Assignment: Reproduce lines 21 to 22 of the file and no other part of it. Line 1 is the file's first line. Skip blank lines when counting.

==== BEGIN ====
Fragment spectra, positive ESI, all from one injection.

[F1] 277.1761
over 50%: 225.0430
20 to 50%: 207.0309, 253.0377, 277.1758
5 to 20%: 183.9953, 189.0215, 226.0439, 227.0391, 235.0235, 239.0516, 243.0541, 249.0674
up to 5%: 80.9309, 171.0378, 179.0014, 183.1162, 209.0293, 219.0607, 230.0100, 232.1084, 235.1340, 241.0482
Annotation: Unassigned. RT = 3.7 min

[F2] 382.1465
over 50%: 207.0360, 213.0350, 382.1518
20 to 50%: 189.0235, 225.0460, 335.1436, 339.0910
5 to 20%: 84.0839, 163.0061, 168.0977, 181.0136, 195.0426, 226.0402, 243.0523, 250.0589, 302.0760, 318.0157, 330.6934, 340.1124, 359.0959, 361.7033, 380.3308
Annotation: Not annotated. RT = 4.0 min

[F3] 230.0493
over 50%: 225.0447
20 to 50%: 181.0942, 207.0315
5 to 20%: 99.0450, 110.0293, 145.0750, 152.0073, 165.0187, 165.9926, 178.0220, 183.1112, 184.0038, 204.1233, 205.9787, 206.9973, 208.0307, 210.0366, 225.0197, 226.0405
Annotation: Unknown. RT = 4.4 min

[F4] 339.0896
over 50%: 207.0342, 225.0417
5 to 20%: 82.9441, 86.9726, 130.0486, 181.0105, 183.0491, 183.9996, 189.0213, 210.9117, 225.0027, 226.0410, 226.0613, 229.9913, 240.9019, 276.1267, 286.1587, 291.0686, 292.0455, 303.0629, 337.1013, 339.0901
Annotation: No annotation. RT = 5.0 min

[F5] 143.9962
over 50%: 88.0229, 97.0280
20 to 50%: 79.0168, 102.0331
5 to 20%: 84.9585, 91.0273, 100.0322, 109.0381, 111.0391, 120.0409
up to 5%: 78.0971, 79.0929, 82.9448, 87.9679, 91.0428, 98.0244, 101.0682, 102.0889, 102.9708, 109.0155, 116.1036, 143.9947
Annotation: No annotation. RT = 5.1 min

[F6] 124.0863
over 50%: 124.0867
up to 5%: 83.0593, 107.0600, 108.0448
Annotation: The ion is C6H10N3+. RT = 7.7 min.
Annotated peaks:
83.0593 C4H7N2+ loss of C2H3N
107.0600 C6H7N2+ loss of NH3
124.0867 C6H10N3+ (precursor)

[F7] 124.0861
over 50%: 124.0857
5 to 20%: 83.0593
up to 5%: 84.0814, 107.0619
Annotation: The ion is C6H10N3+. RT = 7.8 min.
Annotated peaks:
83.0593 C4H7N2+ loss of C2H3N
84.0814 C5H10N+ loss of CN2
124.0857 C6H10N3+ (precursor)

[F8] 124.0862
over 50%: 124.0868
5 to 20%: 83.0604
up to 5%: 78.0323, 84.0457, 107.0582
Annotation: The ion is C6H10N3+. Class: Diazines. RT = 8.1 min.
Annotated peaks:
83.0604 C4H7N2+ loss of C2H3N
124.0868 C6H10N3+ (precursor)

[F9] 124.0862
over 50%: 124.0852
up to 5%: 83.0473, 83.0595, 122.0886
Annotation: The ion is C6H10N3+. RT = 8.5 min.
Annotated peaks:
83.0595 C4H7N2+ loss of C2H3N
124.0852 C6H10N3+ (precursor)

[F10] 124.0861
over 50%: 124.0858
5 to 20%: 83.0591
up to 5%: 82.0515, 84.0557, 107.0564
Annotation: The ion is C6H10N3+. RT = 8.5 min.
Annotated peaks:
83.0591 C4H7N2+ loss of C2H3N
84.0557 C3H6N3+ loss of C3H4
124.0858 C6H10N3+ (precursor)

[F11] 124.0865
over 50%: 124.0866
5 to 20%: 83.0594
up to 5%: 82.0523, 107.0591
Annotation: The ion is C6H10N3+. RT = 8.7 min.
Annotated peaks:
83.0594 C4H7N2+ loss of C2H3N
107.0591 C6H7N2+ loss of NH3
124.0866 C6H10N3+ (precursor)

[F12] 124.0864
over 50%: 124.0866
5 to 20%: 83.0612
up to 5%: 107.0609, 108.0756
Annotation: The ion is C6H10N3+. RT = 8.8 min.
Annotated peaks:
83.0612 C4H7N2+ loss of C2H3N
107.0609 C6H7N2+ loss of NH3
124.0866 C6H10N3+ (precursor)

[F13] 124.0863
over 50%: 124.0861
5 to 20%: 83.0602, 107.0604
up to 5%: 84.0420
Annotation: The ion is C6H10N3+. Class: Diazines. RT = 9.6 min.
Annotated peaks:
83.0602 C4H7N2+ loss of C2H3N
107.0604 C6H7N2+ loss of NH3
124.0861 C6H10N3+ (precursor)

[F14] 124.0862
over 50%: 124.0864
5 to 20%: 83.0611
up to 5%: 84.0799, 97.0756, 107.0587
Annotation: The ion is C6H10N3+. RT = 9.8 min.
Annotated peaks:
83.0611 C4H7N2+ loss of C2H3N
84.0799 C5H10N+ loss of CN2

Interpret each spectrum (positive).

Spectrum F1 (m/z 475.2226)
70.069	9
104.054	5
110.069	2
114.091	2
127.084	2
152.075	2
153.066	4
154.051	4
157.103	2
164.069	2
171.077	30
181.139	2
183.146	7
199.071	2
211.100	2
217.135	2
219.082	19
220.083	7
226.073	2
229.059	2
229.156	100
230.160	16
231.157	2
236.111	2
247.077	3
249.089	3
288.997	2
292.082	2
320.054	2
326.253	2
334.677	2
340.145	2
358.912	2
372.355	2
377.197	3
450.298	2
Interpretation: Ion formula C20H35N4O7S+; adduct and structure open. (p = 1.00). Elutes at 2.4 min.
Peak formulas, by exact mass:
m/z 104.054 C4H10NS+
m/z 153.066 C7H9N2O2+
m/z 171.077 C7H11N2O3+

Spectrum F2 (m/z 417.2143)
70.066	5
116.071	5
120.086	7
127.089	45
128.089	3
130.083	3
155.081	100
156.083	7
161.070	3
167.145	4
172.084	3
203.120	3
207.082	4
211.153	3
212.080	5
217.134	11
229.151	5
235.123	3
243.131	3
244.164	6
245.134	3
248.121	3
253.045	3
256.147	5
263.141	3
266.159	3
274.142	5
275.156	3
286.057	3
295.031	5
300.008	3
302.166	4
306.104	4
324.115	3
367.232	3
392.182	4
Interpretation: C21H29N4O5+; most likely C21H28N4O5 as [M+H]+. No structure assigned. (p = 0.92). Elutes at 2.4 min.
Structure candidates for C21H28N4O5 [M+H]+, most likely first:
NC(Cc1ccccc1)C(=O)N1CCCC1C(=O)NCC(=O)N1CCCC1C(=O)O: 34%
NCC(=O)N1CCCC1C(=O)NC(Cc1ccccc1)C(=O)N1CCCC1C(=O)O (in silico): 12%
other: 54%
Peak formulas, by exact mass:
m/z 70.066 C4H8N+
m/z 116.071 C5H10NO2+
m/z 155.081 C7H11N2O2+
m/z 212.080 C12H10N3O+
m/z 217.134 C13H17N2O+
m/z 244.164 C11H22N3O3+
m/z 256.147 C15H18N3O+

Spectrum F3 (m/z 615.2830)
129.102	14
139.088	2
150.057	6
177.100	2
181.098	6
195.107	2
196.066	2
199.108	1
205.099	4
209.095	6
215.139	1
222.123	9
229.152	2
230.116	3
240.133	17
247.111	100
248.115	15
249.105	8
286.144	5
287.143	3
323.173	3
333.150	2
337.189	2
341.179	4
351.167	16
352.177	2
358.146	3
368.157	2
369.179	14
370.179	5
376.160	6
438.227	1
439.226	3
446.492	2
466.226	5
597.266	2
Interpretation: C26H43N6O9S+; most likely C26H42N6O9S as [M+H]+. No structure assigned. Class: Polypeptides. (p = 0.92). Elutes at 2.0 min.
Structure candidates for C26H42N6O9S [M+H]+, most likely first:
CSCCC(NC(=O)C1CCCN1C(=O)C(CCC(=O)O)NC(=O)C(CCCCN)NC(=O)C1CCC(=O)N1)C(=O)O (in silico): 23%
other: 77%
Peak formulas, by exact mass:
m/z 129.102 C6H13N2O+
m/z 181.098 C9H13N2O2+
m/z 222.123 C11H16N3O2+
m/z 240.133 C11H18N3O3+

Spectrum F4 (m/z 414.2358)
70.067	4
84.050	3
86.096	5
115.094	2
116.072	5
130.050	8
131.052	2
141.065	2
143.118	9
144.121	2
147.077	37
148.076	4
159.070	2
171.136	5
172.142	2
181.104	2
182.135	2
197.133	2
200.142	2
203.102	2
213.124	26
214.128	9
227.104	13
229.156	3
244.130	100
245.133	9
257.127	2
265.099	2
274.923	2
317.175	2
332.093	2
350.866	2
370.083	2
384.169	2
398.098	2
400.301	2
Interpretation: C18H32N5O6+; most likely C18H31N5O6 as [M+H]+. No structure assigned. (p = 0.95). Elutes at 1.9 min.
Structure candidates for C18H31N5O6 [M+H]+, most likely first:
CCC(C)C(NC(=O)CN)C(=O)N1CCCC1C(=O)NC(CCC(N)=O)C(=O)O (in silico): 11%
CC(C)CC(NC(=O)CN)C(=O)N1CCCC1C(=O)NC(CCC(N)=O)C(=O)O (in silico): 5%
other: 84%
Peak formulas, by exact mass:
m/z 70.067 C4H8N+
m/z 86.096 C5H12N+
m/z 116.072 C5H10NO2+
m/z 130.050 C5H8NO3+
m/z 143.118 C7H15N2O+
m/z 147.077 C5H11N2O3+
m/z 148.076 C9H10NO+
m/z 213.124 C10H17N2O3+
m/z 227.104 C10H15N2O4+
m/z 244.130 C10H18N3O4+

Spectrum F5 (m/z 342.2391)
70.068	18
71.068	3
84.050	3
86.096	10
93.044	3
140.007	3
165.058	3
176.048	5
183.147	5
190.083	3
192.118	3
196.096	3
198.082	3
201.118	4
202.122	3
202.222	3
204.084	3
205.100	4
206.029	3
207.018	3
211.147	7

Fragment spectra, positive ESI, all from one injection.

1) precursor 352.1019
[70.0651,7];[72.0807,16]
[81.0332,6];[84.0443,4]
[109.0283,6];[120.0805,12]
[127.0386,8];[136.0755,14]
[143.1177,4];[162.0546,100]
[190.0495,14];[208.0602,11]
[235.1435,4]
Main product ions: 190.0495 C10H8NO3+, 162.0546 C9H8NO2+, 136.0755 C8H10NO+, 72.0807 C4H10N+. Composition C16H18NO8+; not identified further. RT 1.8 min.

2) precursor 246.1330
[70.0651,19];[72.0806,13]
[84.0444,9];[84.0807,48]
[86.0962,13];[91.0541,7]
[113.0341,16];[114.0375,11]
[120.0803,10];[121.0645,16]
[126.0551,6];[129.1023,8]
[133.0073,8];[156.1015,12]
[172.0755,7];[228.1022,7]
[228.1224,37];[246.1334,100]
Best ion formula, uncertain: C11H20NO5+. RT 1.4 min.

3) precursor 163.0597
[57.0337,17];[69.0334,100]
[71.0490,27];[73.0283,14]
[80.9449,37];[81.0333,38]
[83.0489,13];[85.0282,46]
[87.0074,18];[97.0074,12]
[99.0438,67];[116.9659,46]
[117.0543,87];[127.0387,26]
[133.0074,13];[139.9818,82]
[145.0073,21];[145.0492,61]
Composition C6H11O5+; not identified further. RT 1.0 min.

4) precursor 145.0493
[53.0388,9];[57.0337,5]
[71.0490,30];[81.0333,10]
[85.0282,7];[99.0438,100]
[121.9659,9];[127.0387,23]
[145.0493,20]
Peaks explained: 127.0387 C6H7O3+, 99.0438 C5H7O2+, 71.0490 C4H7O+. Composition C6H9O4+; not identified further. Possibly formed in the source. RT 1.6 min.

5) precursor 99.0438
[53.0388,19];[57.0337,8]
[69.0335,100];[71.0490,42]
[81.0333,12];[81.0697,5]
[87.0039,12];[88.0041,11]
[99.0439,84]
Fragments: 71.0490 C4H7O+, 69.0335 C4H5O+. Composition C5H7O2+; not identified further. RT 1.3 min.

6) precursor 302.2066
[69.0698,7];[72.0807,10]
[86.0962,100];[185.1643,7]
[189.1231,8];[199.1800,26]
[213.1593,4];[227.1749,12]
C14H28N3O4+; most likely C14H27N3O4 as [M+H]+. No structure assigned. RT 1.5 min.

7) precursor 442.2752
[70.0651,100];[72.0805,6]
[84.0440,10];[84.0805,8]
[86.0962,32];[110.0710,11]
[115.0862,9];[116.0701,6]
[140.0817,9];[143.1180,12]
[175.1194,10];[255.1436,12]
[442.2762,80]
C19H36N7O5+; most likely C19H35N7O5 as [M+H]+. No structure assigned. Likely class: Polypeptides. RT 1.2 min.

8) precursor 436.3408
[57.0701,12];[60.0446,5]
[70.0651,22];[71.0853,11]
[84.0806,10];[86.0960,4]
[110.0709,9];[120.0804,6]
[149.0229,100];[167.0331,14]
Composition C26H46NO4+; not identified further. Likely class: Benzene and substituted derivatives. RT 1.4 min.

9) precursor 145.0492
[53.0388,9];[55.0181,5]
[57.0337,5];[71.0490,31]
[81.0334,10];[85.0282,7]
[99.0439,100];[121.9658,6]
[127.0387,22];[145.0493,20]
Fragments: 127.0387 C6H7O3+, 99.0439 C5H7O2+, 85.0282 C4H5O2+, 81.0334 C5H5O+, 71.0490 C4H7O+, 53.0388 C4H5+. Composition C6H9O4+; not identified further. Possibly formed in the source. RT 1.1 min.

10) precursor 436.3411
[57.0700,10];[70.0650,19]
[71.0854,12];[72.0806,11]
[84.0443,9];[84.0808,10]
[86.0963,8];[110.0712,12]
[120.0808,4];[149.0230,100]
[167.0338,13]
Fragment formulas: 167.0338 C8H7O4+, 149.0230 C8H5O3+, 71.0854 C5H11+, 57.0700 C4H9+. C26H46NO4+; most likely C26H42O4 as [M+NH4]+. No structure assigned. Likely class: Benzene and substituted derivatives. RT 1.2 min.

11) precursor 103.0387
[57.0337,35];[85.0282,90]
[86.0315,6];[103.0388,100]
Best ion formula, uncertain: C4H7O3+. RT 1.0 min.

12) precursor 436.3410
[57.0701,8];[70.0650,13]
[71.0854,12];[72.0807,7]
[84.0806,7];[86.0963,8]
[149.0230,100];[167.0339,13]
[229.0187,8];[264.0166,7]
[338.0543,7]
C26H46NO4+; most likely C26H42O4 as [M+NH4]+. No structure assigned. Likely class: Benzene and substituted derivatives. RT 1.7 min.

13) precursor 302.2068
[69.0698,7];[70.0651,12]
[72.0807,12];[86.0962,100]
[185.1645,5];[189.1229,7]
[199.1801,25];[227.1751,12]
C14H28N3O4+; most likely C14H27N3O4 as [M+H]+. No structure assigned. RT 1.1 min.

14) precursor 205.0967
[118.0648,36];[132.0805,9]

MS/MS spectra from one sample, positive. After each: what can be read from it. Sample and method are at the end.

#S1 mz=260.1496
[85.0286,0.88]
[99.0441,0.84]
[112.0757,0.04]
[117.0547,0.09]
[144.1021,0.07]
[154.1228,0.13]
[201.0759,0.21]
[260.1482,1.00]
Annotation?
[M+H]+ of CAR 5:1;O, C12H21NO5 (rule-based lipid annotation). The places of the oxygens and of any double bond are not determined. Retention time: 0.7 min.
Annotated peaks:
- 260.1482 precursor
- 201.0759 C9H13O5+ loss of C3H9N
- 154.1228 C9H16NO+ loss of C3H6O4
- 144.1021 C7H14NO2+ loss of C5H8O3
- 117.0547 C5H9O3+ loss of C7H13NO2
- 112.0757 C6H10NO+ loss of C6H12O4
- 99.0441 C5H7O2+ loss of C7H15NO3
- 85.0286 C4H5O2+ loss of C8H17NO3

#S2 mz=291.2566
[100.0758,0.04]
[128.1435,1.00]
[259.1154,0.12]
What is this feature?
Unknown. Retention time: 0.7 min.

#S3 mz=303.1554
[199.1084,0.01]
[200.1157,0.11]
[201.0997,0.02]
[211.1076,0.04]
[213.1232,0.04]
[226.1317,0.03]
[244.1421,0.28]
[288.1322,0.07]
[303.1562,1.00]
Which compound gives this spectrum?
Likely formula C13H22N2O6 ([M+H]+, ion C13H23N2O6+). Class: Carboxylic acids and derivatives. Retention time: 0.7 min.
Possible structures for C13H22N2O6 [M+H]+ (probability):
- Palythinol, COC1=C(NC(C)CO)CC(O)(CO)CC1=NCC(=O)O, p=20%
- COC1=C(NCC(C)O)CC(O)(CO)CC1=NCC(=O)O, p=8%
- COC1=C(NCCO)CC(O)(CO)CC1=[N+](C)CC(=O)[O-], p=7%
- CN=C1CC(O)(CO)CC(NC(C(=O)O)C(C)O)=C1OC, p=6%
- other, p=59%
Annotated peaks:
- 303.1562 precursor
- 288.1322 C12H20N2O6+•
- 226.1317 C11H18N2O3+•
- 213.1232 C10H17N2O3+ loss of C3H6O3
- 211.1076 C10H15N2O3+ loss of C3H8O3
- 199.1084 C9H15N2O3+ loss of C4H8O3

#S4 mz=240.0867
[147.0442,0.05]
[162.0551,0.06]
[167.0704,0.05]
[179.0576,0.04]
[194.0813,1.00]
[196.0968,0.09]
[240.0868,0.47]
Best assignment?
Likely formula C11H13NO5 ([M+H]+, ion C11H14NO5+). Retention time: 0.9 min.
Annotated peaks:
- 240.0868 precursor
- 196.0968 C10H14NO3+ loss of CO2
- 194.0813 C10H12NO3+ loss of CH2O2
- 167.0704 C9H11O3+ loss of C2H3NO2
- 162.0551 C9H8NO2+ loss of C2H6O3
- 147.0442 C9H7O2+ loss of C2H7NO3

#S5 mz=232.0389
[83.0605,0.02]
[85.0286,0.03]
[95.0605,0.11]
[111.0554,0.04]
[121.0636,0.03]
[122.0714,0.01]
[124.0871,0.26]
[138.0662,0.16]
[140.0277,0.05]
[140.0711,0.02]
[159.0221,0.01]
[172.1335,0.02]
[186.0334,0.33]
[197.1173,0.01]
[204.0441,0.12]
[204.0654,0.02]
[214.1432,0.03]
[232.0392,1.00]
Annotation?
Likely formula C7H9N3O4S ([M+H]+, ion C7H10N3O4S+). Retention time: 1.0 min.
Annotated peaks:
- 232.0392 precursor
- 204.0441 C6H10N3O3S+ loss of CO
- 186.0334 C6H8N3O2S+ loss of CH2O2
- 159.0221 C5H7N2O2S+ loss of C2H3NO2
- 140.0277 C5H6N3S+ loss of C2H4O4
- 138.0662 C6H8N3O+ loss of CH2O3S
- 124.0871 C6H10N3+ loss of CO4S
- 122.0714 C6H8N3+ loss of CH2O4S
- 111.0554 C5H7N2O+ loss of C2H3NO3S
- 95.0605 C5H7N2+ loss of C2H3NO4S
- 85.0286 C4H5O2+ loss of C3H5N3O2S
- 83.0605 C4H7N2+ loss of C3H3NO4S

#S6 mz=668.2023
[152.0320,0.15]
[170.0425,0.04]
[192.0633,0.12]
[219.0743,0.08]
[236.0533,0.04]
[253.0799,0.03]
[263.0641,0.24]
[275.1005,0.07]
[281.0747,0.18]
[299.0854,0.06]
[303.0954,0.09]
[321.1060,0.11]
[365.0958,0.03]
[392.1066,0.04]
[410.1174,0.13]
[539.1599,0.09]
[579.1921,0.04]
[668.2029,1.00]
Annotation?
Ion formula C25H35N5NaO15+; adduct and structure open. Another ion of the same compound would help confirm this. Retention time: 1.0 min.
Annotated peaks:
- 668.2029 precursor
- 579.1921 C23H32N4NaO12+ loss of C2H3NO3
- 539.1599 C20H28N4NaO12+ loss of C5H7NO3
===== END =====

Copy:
Annotation: No annotation. RT = 5.0 min

[F5] 143.9962